Over four hundred years, twelve million Africans were forcibly transported to the Americas.  Enslaved Africans lived, labored, and died in various regions of the Atlantic world, from Brazil to Barbados, Saint Domingue to Saint Croix.  In this course, students will explore how slavery developed in one region of the Atlantic world, a small group of British colonies that would become the United States of America.  Broadly, students will be introduced to the history of slavery and emancipation in the United States.  Specifically, students will examine the ways in which slavery as an economic, legal, and social institution influenced the lived experiences of people involved, both directly and tangentially, in slavery’s growth and its ultimate contentious demise.  During the semester, we will discuss a variety of topics, including, but not limited to:  the creation of the African Atlantic world, the politics of the American Colonization Society, motherhood in slavery, and the literature of runaway slaves. 

Course Instructor: 
Maximum Enrollment: 
40
Course Type: 

Introductory Seminar in U.S History

American Slavery and the Law
HIUS
1501
Undergraduate
Fall
2016

This seminar will explore the complex relationship between slavery and the American legal system between 1619 and 1877.  From colonial slave codes and gradual emancipation statutes to federal fugitive slave acts and the Reconstruction Amendments, students will delve into the legalities of slavery in the United States.  During the semester, we will discuss topics that include: the meaning of freedom in a slave society, the legal logistics of gradual emancipation, enslaved peoples’ property ownership, and the legal relationship between enslaved people, slaveholders, and non-slaveholders, and free people of color.  Students will also research, draft, and revise an independent research paper on a topic of their choosing, in consultation with the instructor. 

Course Instructor:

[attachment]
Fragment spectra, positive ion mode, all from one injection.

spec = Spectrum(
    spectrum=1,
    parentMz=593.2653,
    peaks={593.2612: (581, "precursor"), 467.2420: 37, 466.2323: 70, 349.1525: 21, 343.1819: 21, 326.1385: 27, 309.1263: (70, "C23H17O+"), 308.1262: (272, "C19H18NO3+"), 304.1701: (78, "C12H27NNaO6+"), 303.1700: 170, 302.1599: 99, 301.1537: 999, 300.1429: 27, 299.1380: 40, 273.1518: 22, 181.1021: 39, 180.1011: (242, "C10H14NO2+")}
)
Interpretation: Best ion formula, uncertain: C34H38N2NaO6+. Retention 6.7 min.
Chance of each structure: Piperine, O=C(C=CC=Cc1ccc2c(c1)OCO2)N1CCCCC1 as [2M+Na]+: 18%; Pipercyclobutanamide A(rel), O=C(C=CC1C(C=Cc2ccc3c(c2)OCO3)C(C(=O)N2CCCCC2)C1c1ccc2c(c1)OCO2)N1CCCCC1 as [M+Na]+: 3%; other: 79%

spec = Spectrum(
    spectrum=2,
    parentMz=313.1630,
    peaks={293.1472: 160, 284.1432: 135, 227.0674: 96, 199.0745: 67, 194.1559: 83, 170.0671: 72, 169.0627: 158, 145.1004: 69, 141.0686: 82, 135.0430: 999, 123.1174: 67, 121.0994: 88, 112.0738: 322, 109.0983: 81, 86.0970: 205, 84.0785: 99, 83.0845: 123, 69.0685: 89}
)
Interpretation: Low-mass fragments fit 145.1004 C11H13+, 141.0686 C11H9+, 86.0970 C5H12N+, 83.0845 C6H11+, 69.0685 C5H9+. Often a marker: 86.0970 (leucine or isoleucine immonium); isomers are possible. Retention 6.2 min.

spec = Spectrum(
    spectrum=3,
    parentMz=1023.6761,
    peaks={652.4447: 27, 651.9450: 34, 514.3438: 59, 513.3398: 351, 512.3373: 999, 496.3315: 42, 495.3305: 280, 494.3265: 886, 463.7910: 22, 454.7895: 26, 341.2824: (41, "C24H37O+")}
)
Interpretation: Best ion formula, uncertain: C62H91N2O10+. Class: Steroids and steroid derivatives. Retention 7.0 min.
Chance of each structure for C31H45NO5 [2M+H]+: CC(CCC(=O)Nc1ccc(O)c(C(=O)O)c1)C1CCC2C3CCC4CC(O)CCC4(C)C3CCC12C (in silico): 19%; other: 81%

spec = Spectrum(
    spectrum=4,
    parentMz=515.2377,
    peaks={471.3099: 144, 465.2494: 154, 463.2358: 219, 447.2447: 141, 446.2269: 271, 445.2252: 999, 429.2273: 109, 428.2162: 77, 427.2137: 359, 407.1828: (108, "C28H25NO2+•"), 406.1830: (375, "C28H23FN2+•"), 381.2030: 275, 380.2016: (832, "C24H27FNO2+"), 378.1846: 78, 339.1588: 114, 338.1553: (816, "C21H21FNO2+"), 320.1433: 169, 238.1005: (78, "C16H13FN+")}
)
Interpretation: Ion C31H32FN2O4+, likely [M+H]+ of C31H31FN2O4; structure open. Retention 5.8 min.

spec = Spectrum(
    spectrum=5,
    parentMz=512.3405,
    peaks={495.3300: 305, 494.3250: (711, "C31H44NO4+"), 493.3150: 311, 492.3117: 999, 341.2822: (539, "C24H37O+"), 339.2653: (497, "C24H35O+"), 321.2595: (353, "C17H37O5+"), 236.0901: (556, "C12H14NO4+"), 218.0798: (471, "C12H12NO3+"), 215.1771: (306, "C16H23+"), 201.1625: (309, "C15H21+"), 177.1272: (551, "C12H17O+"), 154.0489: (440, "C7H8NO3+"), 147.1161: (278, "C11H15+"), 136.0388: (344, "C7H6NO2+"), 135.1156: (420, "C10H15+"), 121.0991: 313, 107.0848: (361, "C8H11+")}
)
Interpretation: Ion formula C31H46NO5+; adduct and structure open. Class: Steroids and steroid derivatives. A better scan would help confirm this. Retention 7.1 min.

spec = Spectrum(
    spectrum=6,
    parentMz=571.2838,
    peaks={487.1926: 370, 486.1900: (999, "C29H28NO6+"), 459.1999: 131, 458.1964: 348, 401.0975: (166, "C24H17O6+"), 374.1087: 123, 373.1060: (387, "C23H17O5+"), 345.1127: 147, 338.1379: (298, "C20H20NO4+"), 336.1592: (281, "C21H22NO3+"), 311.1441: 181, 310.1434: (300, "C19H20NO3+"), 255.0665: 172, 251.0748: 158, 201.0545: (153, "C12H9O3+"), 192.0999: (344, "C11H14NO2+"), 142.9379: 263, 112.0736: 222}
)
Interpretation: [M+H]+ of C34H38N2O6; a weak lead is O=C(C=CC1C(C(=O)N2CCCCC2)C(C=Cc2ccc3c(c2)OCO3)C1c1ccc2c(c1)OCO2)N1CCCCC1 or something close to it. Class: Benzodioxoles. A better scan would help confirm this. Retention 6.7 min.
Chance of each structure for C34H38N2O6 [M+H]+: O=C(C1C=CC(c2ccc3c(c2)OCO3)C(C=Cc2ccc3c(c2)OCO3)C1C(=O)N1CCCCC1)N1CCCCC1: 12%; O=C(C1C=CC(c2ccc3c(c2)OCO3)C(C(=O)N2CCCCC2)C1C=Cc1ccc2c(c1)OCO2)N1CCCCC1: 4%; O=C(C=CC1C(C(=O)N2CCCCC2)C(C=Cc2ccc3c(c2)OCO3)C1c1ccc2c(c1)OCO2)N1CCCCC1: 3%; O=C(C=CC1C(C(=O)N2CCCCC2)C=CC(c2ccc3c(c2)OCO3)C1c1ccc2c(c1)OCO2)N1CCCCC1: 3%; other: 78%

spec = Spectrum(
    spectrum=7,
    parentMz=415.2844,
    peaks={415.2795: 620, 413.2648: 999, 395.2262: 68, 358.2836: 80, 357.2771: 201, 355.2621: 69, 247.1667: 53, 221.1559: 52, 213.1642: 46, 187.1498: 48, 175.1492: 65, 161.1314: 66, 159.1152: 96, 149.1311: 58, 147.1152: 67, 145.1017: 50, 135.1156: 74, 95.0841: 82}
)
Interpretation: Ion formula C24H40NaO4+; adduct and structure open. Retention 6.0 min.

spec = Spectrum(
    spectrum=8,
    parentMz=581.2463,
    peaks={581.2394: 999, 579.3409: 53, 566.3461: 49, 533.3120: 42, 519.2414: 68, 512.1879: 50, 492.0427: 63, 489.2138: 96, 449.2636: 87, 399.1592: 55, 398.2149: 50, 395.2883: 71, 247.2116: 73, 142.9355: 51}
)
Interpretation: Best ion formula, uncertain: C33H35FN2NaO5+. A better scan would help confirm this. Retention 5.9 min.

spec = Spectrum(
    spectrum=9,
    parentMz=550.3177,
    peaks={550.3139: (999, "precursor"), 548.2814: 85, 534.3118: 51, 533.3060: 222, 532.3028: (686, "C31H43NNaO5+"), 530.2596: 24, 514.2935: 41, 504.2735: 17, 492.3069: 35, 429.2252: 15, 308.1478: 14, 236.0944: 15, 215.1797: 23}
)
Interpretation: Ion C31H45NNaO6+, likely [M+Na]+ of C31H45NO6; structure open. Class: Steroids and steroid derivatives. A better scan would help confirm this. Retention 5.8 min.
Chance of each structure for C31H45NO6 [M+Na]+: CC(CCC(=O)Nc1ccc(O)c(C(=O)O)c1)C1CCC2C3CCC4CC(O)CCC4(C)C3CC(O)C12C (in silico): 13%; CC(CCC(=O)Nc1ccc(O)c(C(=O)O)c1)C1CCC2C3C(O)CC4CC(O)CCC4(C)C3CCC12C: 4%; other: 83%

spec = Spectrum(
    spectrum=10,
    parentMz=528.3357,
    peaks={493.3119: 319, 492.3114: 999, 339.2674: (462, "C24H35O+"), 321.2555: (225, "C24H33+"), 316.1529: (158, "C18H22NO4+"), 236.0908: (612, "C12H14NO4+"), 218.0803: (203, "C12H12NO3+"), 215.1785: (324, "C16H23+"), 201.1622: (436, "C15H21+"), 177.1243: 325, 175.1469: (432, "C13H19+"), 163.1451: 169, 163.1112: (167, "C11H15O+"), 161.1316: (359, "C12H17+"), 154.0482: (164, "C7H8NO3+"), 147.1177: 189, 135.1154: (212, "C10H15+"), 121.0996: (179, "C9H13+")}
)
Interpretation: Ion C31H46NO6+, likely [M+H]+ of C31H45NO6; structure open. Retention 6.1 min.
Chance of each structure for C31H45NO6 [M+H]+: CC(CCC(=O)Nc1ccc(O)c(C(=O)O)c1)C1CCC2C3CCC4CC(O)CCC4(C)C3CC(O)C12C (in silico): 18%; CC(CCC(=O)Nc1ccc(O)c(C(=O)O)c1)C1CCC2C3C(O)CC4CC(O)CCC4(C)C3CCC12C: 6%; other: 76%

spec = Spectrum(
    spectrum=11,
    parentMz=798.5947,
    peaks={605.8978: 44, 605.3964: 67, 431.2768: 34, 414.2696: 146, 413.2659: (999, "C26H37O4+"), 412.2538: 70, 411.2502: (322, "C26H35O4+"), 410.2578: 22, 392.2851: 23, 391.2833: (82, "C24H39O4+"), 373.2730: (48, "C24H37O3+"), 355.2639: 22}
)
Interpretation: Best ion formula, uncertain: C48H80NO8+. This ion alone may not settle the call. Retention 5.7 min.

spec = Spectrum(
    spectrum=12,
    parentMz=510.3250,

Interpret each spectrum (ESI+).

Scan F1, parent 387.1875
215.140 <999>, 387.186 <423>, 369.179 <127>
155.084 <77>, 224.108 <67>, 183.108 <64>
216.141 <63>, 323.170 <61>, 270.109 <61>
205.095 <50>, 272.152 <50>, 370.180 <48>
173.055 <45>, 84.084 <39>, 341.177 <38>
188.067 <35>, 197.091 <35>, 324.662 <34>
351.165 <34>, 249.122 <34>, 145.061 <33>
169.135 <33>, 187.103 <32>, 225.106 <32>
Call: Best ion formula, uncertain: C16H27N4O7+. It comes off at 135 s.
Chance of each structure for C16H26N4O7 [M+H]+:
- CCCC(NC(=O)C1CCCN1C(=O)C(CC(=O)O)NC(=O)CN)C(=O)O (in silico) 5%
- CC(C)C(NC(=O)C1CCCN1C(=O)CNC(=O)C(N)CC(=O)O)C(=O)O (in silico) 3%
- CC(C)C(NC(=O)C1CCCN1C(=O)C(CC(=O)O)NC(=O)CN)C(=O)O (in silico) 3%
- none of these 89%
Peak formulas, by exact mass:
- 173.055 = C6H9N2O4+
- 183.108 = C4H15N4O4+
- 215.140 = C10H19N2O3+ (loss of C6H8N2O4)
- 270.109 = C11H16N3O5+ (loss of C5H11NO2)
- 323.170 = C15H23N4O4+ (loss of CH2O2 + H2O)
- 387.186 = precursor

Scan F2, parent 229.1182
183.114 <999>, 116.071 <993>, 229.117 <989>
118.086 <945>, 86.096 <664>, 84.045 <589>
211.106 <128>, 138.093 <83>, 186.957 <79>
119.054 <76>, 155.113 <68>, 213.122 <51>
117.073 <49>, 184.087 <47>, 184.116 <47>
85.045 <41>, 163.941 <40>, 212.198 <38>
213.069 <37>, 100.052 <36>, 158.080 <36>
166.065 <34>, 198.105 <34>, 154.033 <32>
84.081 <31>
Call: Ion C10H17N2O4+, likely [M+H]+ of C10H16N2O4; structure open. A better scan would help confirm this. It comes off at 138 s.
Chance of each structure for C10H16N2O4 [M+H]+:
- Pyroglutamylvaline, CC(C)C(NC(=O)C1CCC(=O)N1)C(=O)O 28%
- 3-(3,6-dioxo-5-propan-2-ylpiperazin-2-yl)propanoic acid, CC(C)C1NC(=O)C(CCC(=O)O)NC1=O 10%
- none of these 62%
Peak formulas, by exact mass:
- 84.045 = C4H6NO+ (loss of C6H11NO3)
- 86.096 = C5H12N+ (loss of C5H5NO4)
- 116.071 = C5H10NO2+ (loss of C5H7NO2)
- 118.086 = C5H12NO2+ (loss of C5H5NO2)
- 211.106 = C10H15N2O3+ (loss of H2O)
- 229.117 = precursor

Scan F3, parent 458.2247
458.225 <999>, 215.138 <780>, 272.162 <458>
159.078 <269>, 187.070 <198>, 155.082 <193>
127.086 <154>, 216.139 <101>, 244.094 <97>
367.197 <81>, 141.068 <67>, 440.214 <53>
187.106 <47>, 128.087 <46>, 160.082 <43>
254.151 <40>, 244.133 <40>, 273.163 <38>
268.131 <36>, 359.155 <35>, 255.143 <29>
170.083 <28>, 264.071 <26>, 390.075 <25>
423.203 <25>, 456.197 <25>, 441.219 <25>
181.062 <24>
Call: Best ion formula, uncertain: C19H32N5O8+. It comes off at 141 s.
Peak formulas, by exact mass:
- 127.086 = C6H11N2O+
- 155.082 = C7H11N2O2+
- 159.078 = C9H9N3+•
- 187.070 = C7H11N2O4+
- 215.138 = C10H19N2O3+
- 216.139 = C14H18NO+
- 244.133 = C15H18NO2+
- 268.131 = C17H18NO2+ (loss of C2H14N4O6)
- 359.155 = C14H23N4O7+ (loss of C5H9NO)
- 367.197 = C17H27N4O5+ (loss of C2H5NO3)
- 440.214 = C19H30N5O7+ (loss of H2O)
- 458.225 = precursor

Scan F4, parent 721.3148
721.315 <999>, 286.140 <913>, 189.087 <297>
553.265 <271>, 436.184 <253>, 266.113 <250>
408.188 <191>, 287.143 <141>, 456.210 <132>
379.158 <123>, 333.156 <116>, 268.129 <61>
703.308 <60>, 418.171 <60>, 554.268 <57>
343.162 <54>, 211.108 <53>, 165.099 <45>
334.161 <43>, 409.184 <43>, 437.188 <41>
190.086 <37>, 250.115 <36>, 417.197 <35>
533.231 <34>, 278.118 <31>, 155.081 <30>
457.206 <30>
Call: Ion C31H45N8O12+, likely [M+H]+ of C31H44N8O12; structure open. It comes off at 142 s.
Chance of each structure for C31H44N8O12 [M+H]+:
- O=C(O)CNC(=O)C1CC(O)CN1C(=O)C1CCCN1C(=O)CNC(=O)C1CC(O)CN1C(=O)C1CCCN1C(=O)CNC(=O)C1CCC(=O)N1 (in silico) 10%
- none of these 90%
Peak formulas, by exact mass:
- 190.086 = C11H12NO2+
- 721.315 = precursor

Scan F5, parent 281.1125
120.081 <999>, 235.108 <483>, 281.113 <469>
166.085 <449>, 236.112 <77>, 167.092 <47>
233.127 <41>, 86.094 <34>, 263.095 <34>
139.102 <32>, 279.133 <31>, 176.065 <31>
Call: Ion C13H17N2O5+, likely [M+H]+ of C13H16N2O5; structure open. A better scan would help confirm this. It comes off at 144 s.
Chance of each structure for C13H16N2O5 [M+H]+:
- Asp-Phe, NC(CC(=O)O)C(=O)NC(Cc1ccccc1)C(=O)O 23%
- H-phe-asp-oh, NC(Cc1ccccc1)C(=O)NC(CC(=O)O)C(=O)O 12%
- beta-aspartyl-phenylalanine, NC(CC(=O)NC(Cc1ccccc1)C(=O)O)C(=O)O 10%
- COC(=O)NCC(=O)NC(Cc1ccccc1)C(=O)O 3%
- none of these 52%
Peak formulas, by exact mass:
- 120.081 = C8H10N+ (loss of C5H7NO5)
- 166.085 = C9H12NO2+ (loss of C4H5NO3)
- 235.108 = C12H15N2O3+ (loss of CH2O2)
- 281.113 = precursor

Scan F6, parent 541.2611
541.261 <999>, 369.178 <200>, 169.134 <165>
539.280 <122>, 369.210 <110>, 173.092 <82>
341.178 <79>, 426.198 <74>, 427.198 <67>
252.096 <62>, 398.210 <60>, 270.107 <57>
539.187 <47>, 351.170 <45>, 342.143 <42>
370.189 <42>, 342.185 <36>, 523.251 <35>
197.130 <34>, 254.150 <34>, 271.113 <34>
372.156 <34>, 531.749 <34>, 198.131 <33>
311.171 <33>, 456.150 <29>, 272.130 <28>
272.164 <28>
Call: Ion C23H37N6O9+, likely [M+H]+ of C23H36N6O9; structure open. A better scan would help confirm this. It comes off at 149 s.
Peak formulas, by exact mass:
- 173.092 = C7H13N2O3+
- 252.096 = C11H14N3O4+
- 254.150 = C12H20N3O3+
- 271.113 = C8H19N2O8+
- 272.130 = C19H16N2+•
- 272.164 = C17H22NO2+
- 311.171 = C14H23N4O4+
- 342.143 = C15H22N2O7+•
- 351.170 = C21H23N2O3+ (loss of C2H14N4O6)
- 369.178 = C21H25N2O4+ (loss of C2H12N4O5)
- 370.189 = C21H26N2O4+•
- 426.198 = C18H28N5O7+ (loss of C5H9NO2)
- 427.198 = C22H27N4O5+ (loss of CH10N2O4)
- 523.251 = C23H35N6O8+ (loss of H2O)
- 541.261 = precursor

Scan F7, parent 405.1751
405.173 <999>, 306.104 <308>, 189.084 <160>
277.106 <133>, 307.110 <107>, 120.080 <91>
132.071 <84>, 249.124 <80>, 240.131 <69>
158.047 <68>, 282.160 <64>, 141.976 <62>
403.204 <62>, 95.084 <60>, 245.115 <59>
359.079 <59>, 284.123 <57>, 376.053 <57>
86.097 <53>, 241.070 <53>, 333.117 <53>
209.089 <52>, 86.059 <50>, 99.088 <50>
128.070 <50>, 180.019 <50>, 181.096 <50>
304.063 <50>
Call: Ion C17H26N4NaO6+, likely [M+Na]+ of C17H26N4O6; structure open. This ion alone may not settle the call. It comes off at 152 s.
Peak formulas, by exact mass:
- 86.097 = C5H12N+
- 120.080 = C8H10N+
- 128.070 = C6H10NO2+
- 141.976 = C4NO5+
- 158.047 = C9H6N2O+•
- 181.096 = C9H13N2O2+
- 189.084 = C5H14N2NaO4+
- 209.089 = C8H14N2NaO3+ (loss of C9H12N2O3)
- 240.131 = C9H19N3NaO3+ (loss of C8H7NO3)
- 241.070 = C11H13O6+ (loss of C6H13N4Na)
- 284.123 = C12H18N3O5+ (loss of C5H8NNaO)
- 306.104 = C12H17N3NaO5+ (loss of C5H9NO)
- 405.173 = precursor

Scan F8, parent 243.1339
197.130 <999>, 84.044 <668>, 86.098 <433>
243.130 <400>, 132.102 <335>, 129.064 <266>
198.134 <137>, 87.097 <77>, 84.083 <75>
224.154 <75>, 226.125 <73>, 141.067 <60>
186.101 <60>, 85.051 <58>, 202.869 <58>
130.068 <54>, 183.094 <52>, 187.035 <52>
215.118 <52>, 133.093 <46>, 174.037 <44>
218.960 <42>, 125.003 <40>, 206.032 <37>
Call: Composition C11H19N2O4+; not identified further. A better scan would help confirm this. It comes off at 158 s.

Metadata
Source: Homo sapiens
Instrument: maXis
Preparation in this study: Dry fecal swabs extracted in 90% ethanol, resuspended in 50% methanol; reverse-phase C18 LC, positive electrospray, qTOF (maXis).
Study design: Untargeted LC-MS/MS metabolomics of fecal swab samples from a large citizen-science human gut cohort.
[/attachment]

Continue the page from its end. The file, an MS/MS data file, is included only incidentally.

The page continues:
African American History to 1865

HIUS
3651
Undergraduate
Fall
2016

In this course, we will interrogate the history of people of African descent in the United States, from the trans-Atlantic slave trade to the outbreak of the Civil War.  We will discuss major events in early African-American history to consider how the twin engines of slavery and the quest for freedom shaped the lives of millions of African and African-American people in the United States.  Students will consider how social, economic, political, and legal frameworks established in the period between the colonial era and the Civil War influenced the lived experiences of African Americans, enslaved and free.  Topics will include: pre-colonial West and Central Africa, the trans-Atlantic slave trade, the development of North American slavery, resistance and revolution in Atlantic slave communities, gradual emancipation laws, economics of slavery, the gendered experience in slavery and freedom, and black people’s participation in anti-slavery politics.  Students will learn about the multifaceted experiences of African Americans by analyzing primary and secondary sources, films, and historical fiction.

Course Instructor: 
Subscribe to Hill, Justene

Corcoran Department of History
University of Virginia
Nau Hall - South Lawn
Charlottesville, VA 22904

  

Contact:
(434) 924-7147
(434) 924-7891
M-F 8am to 4:30pm